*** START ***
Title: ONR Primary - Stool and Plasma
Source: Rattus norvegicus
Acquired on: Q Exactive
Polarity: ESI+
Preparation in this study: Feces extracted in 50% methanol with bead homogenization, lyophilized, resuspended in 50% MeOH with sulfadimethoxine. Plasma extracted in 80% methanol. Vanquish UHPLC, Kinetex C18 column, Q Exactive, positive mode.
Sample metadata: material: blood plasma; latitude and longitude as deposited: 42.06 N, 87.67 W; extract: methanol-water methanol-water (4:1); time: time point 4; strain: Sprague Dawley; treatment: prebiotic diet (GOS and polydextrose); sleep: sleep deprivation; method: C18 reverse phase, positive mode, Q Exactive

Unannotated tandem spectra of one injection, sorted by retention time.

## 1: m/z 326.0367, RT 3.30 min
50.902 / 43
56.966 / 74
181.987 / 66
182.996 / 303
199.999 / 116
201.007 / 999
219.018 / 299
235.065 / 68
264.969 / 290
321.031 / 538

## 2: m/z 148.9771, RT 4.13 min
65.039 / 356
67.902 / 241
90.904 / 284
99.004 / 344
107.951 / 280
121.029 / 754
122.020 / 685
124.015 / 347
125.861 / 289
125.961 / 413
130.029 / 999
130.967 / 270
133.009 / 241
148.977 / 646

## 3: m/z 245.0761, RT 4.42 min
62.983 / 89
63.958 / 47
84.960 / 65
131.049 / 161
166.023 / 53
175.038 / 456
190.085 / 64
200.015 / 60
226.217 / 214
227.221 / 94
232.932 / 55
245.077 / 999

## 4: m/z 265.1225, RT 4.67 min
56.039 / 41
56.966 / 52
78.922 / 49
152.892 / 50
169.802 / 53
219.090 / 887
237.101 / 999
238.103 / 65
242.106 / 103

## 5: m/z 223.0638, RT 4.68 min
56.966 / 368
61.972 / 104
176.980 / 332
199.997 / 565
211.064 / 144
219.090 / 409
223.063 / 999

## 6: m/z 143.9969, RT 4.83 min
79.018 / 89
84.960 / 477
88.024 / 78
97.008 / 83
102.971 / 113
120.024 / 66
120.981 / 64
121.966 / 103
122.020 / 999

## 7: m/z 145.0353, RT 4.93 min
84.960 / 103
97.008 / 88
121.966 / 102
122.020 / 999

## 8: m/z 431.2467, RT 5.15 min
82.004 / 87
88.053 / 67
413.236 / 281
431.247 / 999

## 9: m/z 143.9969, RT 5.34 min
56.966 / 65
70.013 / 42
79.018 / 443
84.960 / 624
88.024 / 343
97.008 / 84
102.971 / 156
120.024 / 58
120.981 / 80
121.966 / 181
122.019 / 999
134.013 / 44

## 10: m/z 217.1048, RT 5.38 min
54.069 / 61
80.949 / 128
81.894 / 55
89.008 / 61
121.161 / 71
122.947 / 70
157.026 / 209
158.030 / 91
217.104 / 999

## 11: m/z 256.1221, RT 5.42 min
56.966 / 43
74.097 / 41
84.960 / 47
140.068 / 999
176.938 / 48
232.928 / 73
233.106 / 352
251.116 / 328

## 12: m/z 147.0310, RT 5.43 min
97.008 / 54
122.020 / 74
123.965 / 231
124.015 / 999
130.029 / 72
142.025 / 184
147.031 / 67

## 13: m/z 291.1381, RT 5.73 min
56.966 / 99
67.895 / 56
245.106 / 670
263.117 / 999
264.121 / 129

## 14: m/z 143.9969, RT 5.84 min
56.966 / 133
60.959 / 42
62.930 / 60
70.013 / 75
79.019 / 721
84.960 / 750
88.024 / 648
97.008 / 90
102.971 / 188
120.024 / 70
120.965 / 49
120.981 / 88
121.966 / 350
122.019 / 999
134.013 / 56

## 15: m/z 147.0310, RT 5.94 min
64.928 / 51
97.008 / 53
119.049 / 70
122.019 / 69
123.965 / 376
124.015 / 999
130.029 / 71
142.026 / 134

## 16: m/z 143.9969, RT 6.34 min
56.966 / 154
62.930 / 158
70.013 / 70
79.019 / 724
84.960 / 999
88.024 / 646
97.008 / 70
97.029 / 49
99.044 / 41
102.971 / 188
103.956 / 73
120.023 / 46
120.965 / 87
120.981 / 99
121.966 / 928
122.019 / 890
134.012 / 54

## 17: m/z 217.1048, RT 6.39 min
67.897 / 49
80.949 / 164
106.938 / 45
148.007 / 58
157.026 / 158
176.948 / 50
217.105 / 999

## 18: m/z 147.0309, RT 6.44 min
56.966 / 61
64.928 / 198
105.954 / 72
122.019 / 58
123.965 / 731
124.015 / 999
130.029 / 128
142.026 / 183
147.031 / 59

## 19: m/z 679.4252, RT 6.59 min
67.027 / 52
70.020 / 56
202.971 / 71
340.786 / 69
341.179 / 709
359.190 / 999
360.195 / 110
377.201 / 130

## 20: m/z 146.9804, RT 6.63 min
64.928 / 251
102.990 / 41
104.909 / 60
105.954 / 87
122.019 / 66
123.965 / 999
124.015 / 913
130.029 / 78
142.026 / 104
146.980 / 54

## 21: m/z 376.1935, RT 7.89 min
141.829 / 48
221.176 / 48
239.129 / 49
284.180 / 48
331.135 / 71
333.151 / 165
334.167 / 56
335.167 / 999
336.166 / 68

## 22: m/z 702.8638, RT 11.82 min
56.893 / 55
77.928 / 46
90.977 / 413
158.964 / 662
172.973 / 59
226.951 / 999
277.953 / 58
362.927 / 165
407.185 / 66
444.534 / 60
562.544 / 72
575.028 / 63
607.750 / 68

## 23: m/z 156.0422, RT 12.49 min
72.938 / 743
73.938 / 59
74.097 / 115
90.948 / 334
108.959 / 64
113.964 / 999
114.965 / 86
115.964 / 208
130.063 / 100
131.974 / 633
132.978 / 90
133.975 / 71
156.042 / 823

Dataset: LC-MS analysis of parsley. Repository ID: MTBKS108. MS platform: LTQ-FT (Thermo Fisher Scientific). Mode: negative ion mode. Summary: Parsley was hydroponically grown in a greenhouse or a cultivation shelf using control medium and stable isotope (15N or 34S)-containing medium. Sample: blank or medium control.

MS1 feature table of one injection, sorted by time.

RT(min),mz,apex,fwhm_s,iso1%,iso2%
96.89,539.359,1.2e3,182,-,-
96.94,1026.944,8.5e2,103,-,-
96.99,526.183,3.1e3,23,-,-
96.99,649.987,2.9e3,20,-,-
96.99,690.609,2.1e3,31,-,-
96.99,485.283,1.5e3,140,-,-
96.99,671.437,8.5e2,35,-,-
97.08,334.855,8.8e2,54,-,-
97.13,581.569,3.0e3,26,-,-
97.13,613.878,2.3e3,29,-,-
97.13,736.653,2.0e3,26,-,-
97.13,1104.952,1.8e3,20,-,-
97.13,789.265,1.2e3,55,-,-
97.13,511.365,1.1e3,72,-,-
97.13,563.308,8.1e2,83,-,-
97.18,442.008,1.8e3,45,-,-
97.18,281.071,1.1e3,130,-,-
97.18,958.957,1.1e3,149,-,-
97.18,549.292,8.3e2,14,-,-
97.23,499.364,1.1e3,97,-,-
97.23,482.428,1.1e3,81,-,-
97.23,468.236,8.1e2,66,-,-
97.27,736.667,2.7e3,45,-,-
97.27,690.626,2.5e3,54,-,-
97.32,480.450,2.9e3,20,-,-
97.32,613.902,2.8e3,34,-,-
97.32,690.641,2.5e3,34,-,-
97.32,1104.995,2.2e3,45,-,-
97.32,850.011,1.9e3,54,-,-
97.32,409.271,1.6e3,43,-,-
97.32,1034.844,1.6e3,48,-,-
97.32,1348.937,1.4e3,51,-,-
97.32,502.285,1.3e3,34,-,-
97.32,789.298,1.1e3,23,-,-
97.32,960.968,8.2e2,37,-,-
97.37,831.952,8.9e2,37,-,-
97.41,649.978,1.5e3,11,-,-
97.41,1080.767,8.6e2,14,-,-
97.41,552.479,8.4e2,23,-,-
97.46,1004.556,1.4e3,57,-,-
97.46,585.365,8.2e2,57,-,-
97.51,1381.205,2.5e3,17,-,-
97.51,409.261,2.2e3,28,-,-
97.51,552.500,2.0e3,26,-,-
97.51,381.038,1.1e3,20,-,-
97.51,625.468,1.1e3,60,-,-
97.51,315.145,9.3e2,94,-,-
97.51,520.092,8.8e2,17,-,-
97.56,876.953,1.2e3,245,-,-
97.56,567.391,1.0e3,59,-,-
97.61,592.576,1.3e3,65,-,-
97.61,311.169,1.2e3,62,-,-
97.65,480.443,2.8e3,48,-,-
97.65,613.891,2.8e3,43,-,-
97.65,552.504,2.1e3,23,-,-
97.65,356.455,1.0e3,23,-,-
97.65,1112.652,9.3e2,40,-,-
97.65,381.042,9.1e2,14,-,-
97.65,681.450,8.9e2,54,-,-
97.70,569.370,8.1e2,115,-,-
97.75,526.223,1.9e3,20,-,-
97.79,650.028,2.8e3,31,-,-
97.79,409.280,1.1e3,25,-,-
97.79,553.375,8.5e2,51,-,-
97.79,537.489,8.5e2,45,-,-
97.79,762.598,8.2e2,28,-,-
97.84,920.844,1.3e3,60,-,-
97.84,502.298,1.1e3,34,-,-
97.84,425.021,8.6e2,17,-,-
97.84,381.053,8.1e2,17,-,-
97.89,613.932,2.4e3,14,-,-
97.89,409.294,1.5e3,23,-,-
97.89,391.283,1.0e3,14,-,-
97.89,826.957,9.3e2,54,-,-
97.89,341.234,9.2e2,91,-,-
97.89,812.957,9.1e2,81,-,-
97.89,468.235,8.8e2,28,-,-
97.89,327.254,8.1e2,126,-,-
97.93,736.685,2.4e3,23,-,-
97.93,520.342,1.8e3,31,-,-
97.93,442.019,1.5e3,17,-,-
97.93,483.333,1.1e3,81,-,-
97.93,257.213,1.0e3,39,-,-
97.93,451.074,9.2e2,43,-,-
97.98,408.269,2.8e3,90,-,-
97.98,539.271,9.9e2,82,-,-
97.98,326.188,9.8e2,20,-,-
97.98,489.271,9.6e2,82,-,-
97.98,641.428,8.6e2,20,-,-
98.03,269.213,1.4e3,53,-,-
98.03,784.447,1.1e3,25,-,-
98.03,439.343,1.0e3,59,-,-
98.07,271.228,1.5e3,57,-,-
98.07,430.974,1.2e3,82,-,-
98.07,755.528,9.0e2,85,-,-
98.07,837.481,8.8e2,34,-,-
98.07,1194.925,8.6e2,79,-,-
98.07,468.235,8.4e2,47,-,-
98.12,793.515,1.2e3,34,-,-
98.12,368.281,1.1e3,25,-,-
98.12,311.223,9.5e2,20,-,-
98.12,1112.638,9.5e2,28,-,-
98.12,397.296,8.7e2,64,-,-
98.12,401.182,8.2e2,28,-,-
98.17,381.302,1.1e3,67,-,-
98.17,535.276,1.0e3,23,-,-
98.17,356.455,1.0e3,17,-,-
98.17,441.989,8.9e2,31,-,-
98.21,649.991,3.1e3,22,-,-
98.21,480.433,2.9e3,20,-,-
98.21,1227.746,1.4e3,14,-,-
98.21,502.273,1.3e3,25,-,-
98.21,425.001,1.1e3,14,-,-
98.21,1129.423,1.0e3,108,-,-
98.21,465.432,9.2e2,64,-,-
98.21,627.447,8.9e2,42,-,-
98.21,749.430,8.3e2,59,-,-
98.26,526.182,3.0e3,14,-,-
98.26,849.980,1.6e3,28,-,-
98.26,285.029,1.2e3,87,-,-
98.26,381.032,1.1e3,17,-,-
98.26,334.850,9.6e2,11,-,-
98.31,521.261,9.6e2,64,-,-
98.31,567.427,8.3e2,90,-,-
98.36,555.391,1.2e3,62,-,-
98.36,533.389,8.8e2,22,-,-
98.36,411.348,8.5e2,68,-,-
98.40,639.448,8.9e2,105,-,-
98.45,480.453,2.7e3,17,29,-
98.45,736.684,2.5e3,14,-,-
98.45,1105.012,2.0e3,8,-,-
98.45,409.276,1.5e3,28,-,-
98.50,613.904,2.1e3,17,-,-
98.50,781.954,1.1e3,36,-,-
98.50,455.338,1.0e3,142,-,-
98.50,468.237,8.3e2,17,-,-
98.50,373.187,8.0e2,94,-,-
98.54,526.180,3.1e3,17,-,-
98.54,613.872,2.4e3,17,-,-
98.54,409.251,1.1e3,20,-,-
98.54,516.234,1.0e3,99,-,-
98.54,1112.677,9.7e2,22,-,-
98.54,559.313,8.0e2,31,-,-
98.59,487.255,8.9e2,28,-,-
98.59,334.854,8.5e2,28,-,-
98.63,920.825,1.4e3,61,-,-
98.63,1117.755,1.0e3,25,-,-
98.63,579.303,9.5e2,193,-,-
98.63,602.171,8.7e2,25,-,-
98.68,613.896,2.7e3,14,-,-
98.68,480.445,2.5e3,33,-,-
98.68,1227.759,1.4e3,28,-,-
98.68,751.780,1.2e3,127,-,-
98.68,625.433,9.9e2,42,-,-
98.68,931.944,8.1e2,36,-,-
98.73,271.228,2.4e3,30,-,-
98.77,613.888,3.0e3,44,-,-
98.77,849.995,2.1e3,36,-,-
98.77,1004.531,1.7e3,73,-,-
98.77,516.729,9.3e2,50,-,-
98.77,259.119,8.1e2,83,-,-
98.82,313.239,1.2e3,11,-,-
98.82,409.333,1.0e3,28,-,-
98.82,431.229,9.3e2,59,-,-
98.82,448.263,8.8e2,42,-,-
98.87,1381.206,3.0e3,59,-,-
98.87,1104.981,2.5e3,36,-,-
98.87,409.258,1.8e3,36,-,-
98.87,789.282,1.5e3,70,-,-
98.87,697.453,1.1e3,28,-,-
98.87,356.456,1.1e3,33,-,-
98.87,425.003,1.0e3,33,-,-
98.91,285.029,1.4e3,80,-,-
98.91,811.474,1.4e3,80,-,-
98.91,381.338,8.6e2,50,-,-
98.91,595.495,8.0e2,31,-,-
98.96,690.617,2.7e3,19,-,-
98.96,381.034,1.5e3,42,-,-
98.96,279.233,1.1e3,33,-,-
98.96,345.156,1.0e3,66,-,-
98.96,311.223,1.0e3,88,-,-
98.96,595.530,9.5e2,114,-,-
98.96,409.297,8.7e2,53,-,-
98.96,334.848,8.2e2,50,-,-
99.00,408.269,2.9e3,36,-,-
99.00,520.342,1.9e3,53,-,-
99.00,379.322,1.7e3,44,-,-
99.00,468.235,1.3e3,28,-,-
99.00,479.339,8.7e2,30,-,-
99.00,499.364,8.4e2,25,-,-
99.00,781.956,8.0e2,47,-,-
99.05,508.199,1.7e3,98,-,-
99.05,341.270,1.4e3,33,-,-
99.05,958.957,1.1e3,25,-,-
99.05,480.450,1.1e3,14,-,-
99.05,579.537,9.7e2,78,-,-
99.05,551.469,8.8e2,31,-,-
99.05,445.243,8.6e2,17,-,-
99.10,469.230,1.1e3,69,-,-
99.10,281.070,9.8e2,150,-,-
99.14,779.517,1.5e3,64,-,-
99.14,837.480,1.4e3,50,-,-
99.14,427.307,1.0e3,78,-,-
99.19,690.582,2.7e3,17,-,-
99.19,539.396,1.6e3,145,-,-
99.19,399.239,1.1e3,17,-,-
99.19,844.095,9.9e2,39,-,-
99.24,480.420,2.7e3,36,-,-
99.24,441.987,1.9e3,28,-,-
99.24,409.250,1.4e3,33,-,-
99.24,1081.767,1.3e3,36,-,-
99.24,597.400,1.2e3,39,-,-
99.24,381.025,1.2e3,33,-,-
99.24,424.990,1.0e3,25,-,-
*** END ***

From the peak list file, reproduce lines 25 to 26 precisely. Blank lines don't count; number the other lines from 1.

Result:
121.029 / 754
122.020 / 685